Speech Given by Deputy Minister Pahad in Parliament on Tuesday, 13 June 2000

Madam Speaker, Kofi Annan recently noted: "The time is long past when anyone could claim ignorance about what was happening in Africa, or what was needed to achieve progress. The time is also past when the responsibilities for producing change could be shifted onto other shoulders. It is a responsibility we must also face"

Today we are acutely conscious of the fact that the technological revolution and information highway ensures that we are constantly bombarded with reports of African conflicts, brutality and famine. The Afro-sceptics and Afro-pessimists have been reinforced in their conviction that nothing good can come out of Africa.

A recent editorial in the Washington Post noted:

"Africa’s apparent hopelessness is now so widely accepted that it is in danger of becoming a self-fulfilling prophecy".

Sadly elements on the left side are the Judases in our country who are the purveyors of not only Afro-pessimism but also of South African pessimism. The interventions made by Hon Leon and his party reflects muddled and distorted thinking of right-wing neo-liberalism and infantile disorder.

Like Groebels and Fuehrer Adolph they also believe that if they continuously repeat lies and distortions it will become the truth.

Like former President PW Botha, who Hon Leon is emulating, he also seems to have made up his mind and therefore refuses to be confused by facts.

They refuse to acknowledge that the South African government has principally and consistently championed the cause of democracy, human rights, peace and stability.

Unlike Hon Leon we do not do so selectively.

We have been actively involved in Angola, the DRC, Ethiopia and Eritrea, Burundi, the Middle East [an issue on which the Hon Leon is very silent], Western Sahara, East Timor to mention but a few.

It is in this context that I want to deal with the hysterical outbursts by elements of the media and members on the left on the issue of Zimbabwe.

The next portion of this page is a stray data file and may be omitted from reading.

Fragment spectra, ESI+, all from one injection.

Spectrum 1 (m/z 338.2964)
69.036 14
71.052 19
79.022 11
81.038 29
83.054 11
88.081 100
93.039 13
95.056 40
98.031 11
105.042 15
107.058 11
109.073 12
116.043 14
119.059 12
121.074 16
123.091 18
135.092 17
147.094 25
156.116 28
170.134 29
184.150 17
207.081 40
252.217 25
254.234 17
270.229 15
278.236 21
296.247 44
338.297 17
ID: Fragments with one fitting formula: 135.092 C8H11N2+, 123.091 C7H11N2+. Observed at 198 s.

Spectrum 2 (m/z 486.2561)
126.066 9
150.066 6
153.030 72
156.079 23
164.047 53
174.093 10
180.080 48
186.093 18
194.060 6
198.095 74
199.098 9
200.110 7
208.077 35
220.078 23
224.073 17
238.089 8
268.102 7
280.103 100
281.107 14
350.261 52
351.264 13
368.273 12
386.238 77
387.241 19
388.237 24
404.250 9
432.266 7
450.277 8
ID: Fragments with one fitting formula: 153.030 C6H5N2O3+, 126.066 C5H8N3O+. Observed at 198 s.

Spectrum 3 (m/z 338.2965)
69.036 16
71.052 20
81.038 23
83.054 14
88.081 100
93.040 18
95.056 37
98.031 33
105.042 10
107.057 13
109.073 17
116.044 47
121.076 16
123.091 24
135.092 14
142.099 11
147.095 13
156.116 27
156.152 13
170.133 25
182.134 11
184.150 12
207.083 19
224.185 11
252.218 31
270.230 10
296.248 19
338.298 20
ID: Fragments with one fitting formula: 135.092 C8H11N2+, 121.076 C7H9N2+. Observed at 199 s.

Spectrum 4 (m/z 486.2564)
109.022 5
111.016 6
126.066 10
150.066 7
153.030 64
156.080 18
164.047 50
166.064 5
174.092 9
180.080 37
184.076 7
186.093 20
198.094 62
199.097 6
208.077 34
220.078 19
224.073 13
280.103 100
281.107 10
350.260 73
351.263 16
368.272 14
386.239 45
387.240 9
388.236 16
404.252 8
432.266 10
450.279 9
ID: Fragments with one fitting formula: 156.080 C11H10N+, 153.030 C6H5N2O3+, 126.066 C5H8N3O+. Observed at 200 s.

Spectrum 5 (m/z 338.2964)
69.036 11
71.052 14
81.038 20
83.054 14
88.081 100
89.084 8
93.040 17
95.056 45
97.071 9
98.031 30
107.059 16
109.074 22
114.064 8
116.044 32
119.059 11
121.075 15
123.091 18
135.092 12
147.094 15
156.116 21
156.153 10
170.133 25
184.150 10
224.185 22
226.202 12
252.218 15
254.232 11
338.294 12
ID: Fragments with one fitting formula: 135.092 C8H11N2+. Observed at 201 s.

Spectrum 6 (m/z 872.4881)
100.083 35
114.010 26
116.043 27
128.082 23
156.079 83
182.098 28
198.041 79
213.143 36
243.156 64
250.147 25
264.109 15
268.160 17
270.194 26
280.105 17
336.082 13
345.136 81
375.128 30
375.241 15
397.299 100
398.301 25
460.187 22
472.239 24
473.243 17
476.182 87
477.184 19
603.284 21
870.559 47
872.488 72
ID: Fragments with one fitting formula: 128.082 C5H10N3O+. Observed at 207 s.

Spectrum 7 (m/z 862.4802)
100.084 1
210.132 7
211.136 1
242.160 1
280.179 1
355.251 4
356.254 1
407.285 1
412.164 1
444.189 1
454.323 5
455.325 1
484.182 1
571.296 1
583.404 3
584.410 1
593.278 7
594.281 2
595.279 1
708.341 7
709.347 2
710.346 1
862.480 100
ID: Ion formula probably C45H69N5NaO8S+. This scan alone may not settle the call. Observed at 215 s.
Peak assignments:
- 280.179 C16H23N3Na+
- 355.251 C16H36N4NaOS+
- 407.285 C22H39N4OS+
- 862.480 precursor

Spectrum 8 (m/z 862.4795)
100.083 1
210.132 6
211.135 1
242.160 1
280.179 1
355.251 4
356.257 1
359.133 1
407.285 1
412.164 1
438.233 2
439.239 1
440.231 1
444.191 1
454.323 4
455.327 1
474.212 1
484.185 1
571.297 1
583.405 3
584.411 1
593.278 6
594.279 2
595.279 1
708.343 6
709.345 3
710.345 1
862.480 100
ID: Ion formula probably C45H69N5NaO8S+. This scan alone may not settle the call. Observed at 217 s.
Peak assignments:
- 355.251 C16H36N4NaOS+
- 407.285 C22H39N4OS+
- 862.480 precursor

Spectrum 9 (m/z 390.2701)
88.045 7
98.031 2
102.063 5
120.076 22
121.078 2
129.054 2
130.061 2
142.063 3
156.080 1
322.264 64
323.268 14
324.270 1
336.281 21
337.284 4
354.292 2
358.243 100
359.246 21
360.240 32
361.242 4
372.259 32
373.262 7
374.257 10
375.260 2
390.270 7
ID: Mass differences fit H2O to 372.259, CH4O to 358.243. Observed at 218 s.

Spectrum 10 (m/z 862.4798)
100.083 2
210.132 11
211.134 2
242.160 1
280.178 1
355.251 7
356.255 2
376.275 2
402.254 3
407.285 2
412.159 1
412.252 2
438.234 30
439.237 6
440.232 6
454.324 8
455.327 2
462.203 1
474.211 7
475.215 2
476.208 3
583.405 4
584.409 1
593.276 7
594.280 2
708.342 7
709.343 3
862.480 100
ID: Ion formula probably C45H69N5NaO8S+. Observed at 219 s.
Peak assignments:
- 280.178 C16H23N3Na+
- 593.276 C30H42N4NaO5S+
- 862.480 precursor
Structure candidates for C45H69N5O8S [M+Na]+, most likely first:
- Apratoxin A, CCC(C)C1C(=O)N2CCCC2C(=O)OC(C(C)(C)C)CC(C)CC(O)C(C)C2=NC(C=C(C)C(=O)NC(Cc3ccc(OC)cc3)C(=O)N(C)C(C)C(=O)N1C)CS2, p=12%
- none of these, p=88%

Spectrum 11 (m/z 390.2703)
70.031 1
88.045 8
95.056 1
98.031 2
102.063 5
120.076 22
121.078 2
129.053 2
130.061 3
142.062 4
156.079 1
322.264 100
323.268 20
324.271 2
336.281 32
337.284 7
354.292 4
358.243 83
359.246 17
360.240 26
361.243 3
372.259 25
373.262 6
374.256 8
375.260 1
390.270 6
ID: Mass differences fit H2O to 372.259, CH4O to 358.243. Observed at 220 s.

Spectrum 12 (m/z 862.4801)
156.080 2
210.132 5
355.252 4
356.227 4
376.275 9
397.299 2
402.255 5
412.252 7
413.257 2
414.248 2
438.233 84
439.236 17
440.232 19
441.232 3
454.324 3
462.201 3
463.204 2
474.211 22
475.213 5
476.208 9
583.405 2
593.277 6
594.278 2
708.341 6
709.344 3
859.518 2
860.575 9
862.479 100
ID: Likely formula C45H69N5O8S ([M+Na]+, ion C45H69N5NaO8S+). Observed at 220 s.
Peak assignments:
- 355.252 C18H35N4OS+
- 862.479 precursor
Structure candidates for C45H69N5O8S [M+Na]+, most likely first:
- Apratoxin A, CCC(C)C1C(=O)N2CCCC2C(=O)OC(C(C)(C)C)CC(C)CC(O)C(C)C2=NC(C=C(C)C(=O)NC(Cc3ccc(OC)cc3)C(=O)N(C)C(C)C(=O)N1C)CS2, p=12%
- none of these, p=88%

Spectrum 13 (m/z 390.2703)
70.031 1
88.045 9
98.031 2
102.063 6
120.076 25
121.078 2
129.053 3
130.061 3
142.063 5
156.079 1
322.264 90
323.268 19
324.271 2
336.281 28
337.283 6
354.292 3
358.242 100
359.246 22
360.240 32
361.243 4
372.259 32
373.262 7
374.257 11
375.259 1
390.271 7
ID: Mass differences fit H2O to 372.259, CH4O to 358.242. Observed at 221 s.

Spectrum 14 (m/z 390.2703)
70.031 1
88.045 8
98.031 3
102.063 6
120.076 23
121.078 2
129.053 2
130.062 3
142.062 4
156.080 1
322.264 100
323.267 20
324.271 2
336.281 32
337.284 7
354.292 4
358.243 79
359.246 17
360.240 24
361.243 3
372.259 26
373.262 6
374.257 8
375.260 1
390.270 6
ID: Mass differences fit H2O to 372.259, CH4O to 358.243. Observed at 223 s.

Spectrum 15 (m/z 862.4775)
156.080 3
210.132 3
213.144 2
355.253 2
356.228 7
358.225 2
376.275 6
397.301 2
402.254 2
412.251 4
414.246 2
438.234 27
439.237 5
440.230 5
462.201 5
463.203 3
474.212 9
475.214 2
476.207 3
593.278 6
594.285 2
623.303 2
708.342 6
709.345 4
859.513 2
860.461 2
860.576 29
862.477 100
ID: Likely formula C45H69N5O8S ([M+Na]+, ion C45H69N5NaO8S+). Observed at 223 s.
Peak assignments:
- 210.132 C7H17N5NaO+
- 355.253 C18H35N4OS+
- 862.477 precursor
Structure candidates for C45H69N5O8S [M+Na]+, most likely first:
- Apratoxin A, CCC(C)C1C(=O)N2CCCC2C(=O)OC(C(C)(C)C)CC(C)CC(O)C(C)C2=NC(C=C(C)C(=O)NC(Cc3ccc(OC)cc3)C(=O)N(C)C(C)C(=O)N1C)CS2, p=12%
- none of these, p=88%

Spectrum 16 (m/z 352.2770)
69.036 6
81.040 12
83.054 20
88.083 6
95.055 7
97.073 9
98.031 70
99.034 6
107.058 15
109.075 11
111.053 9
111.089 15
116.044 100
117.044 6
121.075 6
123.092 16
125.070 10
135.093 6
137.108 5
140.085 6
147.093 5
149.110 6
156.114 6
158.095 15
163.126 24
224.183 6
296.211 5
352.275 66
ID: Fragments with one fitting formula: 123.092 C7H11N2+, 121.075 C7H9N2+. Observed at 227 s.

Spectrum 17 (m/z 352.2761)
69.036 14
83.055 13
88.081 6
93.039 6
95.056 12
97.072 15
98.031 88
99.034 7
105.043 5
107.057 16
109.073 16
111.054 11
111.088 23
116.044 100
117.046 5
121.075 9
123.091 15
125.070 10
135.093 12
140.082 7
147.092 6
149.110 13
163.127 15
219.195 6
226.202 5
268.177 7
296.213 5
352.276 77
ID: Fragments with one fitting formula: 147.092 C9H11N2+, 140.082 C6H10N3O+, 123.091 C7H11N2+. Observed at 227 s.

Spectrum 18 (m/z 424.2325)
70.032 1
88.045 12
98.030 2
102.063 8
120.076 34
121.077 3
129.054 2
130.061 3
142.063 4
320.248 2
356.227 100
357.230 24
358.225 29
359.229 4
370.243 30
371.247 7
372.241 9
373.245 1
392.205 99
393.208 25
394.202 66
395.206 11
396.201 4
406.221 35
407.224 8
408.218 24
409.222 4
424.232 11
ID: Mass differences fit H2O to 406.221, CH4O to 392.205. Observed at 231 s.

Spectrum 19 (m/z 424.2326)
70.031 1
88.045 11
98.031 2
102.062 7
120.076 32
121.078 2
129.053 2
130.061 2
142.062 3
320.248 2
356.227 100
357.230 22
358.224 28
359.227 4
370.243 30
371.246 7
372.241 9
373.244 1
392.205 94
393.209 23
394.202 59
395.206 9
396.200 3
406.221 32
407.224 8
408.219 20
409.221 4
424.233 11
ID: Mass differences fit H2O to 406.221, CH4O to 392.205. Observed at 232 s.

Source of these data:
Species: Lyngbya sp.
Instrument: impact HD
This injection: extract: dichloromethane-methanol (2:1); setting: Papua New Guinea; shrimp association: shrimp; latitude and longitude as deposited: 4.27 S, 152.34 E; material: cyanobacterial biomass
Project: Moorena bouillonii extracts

This is a single issue that has been so heatedly raised by the opposition and sectors of the media. It is not surprising because conciously or unconciously evokes memories of the Mau-Mau, rampaging blacks and deep feelings of kit and kin.

Hon Leon asked whether the ANC would have agreed to participate in the elections in 1994 if there was intimidation and violence. I don’t know what planet he was living in.

Is he not aware of Chris Hani’s assassination, the massacres in Boipatong, the killing fields of KwaZulu Natal and the Rand, and the bombs that were exploding in many areas.

Does he not follow the proceedings of the TRC which exposes the horrific actions of 3rd force elements, right until the eve of the elections? Obviously not.

Hon Leon, Van Schalkwyk and Bible thumping Reverand must have been too busy fabricating bad speeches that they failed to read todays newspapers which reported that President Mbeki yesterday said that "we want free and fair elections in Zimbabwe. We are against stolen elections" and South African would not accept rigged elections in Zimbabwe.

The President has been attacked for our quiet diplomacy in Zimbabwe.

According to the Oxford Dictionary quiet is "calm, unobstrusive not showy". Diplomacy is "management of, and skills in managing international relations and tact".

If this is our critics understanding of quiet diplomacy not only are we willing to defend it, but we will persue it in Zimbabwe and elsewhere.

In his State of the Nationl address president Mbeki said "we have resisted the temptation to assure a counter-productive holier than thou attitude. He went on to say that this has also contributed to the fight against the mischieviuos effort to create a psychosis of fear in our country."

Our primary objective is to ensure long lasting stability and prosperity in Zimbabwe. This is vital for our own stability and prosperity.

What have we done?

We have consistantly said that that –

violence must end

conditions must be created so that the veterans leave the farms

the land issue must be dealt with in terms of the 1998 conference agreements

The President has repeated this on several occasions including in Zimbabwe.

The ANC in Parliament has passed several motions on Zimbabwe .

We have played an important role in ensuring that thousands of independent observers are in Zimbabwe, including many South Africans.

We have sought to mobilise funds to help implement the 1998 Agreement to deal with the land issue.

We have been in contact with all political parties in Zimbabwe as well as the farmers and the private sector.

We have been in constant contact with the UNSG, with the Commonwealth, with our partners in SADC, with our leaders in Africa and Europe to ensure that we achieve peace and stability in Zimbabwe.

What move do the windbags on the left want us to do. Are they secretly harbouring the notion that like in the past we should send in the boys in uniform to sort out the situation.

Or is it simply an opportunist ploy to get votes in the local government elections. The DPs election campaign is trying to use "swart-gevaar" tactics to stampede minorities to vote for them.